Editor’s note: The Ocracoke Observer shares these comments made by George Chamberlin, owner of the lodging Captain’s Landing, last night (Thursday) at the Occupancy Tax Board meeting where Kris Noble, Hyde County planning and development director, presented a plan for a new Tourism Development Authority.
Economics 101, or,
Tourism, Occupancy Tax and the Bible on Ocracoke
Let me state that I am not a professor of economics nor am I an expert on the Bible. But, after helping to build and operate an inn on Ocracoke going back to 1998 and being exposed to the good people of Ocracoke and its churches since the 1980s, and after listening carefully to the families that have been here since the 1700s, permit me to state a few facts as I see them with the goal of helping Ocracoke and Hyde County to take a proper path towards the future.
To begin, my basic premise is that any tax that targets one segment of tourism is unfair, discriminatory and should be illegal. The fairest tax [if that is at all possible] would be a sales and use tax. You pay a tax on a product if you decide to buy it; otherwise, you don’t pay it. There are very few places where a tax is JUST levied on gift shops or JUST restaurants. But some people have no problem placing a tax on JUST the lodging industry. What the heck, it’s not your money!
The reasoning in itself is unfair:
The Innkeeper doesn’t pay it- they just collect it.
It is done in other markets, why not here?
It is just a small amount therefore it won’t make any difference.
The tax will be used for JUST tourism so it benefits the industry.
The tax MAY be used for “the community as a whole” so it benefits all.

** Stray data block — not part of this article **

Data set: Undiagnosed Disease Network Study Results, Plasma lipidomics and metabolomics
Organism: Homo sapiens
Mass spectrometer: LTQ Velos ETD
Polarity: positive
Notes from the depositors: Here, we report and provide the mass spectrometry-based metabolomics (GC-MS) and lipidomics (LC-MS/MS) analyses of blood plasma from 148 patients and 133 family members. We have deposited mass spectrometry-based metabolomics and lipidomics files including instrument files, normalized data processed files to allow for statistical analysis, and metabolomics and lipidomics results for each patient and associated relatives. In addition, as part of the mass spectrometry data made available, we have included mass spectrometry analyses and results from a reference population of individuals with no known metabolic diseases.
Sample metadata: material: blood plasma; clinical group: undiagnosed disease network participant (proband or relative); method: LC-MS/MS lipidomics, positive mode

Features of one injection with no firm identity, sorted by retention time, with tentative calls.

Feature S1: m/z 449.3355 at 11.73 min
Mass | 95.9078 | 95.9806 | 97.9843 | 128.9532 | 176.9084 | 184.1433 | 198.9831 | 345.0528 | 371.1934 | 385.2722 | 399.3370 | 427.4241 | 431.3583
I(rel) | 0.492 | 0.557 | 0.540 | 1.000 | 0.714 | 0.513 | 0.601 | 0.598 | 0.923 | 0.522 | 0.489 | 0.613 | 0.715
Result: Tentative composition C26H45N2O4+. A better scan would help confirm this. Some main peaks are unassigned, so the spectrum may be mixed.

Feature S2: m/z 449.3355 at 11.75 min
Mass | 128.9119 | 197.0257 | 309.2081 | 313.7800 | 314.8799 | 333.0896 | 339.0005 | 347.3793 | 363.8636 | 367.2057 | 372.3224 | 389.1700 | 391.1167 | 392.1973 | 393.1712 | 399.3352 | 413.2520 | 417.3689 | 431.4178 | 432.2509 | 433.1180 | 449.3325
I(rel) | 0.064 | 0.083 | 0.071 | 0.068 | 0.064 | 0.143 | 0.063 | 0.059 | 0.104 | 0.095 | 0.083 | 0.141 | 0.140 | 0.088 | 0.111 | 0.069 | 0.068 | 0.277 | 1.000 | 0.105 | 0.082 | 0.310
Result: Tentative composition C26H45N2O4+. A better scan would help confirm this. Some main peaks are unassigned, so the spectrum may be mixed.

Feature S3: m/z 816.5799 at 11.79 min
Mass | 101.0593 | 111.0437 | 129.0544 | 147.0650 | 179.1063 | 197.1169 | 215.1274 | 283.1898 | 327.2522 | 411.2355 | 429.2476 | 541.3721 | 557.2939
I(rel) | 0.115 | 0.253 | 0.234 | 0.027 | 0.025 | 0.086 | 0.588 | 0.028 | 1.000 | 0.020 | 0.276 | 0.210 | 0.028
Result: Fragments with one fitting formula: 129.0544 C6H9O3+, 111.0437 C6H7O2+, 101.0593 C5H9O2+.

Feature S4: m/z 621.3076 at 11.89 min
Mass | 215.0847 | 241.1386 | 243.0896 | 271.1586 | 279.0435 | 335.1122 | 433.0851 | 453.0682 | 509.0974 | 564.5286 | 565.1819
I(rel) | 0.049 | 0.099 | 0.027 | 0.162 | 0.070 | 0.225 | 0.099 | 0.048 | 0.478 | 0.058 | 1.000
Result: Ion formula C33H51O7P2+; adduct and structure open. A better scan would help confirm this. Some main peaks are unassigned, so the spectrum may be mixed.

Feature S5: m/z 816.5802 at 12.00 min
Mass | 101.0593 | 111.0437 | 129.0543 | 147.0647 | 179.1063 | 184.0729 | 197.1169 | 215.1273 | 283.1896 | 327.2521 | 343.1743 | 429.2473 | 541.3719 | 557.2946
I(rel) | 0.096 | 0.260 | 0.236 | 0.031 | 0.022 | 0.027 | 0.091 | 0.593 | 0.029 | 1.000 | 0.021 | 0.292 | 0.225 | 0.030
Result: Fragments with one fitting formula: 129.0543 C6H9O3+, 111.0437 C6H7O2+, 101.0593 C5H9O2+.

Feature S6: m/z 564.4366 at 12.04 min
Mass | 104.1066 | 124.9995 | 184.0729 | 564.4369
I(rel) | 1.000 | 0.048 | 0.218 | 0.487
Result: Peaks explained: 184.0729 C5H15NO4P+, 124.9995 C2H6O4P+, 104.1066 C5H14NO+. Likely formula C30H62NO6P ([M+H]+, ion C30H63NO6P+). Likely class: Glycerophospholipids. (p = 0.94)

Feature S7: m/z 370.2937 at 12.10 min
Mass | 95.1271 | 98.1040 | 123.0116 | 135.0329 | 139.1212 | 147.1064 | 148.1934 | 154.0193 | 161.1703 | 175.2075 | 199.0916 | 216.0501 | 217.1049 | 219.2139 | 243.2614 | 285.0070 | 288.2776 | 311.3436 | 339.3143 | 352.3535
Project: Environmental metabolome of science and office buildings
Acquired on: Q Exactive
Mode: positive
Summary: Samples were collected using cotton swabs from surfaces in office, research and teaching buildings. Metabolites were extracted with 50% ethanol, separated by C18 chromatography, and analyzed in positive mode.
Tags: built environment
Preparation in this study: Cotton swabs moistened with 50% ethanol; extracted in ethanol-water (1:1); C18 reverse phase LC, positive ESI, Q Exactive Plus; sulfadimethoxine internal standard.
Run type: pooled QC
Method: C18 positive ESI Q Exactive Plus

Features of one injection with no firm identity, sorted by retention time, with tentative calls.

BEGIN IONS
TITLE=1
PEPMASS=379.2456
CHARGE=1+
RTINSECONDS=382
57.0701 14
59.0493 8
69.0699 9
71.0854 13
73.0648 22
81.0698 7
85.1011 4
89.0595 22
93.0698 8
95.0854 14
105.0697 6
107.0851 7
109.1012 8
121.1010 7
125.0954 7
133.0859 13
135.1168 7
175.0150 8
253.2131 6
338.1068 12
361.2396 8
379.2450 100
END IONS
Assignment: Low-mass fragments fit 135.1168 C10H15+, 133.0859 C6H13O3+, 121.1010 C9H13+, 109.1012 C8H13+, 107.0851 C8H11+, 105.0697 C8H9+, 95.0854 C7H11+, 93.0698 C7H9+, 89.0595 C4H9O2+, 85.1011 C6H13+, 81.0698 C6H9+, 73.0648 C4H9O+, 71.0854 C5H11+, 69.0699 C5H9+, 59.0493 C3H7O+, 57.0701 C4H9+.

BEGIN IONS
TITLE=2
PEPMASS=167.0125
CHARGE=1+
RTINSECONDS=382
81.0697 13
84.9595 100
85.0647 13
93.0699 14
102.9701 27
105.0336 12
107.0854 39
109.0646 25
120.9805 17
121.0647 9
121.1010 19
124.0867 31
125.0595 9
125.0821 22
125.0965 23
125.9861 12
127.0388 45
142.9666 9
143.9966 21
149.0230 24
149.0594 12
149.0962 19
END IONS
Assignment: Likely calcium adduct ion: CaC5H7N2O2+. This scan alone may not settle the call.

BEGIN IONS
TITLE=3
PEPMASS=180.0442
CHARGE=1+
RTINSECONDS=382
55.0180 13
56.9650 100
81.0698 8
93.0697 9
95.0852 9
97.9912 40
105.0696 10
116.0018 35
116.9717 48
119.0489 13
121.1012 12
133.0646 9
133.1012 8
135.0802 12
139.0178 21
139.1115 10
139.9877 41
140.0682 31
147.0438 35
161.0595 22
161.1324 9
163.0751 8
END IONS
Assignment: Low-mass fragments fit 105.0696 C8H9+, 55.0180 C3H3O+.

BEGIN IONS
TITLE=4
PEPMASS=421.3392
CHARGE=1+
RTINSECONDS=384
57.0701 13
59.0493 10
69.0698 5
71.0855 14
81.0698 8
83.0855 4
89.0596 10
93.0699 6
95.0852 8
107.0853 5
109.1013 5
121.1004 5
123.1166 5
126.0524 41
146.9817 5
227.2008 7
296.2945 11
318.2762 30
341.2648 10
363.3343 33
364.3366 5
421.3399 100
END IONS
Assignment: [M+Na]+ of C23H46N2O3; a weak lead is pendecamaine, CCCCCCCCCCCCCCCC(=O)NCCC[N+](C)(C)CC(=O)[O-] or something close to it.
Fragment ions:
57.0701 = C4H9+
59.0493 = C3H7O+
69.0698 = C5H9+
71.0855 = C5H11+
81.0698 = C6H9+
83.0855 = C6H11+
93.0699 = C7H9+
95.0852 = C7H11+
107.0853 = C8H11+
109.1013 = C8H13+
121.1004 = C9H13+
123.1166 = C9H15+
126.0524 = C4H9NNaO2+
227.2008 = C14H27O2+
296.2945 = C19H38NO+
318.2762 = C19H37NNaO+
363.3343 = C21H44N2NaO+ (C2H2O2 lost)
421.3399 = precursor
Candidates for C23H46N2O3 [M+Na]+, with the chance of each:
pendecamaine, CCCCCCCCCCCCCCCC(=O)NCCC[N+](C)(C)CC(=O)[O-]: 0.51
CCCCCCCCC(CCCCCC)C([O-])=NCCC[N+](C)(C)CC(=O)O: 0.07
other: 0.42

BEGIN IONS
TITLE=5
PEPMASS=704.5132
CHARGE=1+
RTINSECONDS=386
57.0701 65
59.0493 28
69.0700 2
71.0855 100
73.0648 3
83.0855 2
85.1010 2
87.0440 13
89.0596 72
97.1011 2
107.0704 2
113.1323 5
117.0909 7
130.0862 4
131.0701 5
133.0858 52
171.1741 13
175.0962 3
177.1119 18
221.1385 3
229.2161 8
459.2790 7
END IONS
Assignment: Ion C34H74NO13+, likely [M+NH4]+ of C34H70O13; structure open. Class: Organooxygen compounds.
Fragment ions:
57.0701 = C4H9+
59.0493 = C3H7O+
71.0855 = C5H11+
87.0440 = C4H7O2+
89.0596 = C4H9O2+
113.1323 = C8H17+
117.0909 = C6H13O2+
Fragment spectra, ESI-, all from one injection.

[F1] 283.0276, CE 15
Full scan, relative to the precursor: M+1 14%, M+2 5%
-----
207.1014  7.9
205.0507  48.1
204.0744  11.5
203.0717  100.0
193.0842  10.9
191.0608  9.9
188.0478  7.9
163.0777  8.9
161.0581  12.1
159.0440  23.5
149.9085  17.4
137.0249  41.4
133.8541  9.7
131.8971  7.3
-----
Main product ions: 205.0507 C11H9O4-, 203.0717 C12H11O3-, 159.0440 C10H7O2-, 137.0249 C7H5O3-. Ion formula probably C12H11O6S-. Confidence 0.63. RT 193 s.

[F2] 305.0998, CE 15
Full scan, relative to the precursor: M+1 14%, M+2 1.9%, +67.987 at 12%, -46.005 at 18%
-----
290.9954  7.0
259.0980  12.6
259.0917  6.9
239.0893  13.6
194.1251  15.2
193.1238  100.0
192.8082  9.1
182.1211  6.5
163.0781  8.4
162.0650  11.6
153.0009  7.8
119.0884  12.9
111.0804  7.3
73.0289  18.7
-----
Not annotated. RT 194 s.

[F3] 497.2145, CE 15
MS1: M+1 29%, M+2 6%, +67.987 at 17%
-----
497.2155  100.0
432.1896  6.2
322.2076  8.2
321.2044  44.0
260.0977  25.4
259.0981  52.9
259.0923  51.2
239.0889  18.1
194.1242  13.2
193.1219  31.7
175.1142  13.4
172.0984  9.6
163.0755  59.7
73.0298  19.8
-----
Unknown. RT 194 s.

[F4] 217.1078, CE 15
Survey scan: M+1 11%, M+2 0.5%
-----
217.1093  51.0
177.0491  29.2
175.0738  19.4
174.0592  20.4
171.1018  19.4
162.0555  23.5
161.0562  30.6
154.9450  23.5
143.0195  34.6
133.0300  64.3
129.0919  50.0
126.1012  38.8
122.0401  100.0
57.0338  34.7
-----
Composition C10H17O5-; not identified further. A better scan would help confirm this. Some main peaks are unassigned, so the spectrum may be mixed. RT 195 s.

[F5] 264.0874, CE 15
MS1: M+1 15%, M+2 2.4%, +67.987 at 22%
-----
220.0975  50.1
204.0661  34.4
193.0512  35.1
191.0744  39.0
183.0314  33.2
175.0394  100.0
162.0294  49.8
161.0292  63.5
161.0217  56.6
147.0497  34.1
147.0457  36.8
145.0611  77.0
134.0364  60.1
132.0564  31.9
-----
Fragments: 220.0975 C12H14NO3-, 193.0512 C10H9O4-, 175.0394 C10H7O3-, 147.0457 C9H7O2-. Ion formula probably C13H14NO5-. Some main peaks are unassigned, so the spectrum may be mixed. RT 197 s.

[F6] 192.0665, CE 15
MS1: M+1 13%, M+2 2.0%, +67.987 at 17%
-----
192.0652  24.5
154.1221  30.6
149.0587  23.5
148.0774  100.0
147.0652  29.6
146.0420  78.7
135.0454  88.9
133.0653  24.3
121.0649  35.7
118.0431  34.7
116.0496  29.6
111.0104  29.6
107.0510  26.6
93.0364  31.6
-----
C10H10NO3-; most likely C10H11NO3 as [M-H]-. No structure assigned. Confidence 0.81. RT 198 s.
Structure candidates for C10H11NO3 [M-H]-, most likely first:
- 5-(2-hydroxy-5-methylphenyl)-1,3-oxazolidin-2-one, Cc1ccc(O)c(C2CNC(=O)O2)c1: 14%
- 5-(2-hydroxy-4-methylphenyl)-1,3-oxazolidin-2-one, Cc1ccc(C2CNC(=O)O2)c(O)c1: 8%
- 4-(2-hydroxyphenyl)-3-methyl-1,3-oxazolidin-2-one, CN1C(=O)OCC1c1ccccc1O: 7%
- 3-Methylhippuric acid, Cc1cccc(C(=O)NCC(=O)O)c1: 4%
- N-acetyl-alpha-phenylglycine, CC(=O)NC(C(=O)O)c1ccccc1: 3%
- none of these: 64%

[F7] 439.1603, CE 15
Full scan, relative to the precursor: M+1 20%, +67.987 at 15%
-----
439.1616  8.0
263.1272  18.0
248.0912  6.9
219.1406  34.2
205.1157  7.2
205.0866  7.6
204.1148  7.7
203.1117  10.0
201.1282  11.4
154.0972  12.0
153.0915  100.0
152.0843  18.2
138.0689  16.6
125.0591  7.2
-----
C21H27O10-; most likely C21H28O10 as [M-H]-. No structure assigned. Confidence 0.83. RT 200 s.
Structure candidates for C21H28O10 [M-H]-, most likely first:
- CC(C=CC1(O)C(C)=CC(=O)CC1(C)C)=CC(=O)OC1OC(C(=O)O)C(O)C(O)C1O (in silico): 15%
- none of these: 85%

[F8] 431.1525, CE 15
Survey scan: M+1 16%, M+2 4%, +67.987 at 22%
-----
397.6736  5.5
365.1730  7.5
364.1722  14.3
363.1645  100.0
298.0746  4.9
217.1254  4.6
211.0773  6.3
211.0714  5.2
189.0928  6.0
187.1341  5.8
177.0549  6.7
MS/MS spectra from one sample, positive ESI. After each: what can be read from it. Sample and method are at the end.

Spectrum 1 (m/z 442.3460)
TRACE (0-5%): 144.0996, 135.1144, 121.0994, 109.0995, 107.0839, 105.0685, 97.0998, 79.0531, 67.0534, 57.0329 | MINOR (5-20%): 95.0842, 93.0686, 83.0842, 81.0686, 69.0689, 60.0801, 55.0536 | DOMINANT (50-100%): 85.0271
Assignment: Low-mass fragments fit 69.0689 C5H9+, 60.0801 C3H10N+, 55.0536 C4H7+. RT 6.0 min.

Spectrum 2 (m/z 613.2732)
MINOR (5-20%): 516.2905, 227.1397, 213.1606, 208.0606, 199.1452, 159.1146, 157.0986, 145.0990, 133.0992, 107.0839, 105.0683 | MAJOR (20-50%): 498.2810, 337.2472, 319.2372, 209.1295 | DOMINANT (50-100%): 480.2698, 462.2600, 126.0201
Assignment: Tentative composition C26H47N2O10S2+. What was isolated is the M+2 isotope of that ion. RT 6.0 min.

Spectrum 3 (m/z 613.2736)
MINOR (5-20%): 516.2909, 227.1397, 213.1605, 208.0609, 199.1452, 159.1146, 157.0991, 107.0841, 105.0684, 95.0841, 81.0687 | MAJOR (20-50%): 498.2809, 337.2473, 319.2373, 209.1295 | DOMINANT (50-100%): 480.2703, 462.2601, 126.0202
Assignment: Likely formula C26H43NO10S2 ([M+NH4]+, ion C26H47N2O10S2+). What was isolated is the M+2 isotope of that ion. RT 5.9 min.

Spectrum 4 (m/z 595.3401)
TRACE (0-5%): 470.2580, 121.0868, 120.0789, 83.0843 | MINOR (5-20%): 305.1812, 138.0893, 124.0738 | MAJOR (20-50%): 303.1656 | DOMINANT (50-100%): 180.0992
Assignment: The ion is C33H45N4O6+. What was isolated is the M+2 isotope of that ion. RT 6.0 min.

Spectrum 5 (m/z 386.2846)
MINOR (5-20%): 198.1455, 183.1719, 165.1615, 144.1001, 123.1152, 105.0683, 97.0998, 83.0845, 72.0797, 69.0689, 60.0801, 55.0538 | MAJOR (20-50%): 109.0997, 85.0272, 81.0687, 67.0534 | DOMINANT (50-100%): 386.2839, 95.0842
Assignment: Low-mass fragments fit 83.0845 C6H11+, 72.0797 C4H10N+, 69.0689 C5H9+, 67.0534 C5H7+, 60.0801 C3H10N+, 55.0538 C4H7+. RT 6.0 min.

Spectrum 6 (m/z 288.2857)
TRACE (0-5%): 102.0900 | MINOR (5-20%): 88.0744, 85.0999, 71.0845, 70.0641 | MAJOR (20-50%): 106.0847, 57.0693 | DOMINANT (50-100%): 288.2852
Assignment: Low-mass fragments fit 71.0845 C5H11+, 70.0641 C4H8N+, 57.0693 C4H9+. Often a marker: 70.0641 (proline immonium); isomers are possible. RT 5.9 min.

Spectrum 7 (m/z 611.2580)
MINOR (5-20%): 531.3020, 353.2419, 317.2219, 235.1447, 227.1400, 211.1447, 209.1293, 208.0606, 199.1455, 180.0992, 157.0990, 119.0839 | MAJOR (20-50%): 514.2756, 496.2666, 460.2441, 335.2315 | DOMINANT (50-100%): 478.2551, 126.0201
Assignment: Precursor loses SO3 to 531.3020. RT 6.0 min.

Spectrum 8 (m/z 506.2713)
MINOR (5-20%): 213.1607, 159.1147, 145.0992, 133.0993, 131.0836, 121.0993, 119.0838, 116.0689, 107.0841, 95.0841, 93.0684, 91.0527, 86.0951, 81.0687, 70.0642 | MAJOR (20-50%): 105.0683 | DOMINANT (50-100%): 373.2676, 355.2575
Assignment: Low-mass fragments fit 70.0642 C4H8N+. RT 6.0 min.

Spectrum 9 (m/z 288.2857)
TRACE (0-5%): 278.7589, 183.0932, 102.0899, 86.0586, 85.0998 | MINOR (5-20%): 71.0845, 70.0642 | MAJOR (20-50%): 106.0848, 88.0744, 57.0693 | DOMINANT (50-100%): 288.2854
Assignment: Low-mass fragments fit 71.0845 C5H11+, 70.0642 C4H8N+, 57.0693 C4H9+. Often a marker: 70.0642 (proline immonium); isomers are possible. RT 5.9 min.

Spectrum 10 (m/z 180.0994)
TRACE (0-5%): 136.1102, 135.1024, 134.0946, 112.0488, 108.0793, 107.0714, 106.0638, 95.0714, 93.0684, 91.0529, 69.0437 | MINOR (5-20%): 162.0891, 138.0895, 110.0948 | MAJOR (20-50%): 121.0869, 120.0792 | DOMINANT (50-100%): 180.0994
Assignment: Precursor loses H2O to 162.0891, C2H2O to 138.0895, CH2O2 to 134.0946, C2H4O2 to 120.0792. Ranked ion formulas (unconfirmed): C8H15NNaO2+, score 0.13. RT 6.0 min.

The answers to each of the above quick comments could be a full University subject on how to operate an Inn and I do wish to emphasize the point to those NOT in the business of providing lodging that they should consider each point seriously.
Let me explain:
The innkeeper does pay it. When a room is sold it is sold as a package with tax included. The buyer nor the innkeeper cannot sell the room without including the tax, it is illegal. The buyer cannot purchase a room without considering the total cost, it is not logical. And, in a tourist environment, stays are usually for multiple days and the total amounts of room and TAX is usually substantial and, therefore, must be considered by the buyer as part of their family vacation budget. The innkeeper needs to consider the total cost to correctly price a room while still considering overhead costs and the market environment. The innkeeper must also consider the market they are in in order to correctly price a room. Therefore they must also know:
What is the “break-even cost” of a room? Consider that EACH Innkeeper must take into account such things as:
How much does it cost to clean and maintain any given room?
What overhead costs, direct and indirect, must be considered.
If seasonal, as in Ocracoke, what is the correct price for that season?
What are the other Innkeepers offering for prices and amenities?
Bottom line: Every penny counts!
Occupancy Tax rates are higher in other areas so why not raise the rates here?
Some lodging owners are dealing with very slim profit margins and are truly “the little guys.”
This is where the Bible comes in. Rather than comparing Ocracoke lodging with completely different markets consider the saying from the bible about “caring for the least of us” before being assured a place in heaven.
So, ask yourself the following:
Are you comparing the family owned or oriented Ocracoke lodging to any major chain such as the Hiltons, Holiday Inns, Sheratons, Hampton Inns, and Marriott’s?
They are ALL chains with hotels that have 30, 50 or even 100 or more rooms and backed by a NATIONAL CHAIN that can drastically reduce costs. Almost all are NOT SEASONAL! Almost all are in markets where customers expect to pay an amount consistent with that chain and, in some cases the taxes really are lower than in Ocracoke. In summary, you cannot compare our market equally or fairly with others.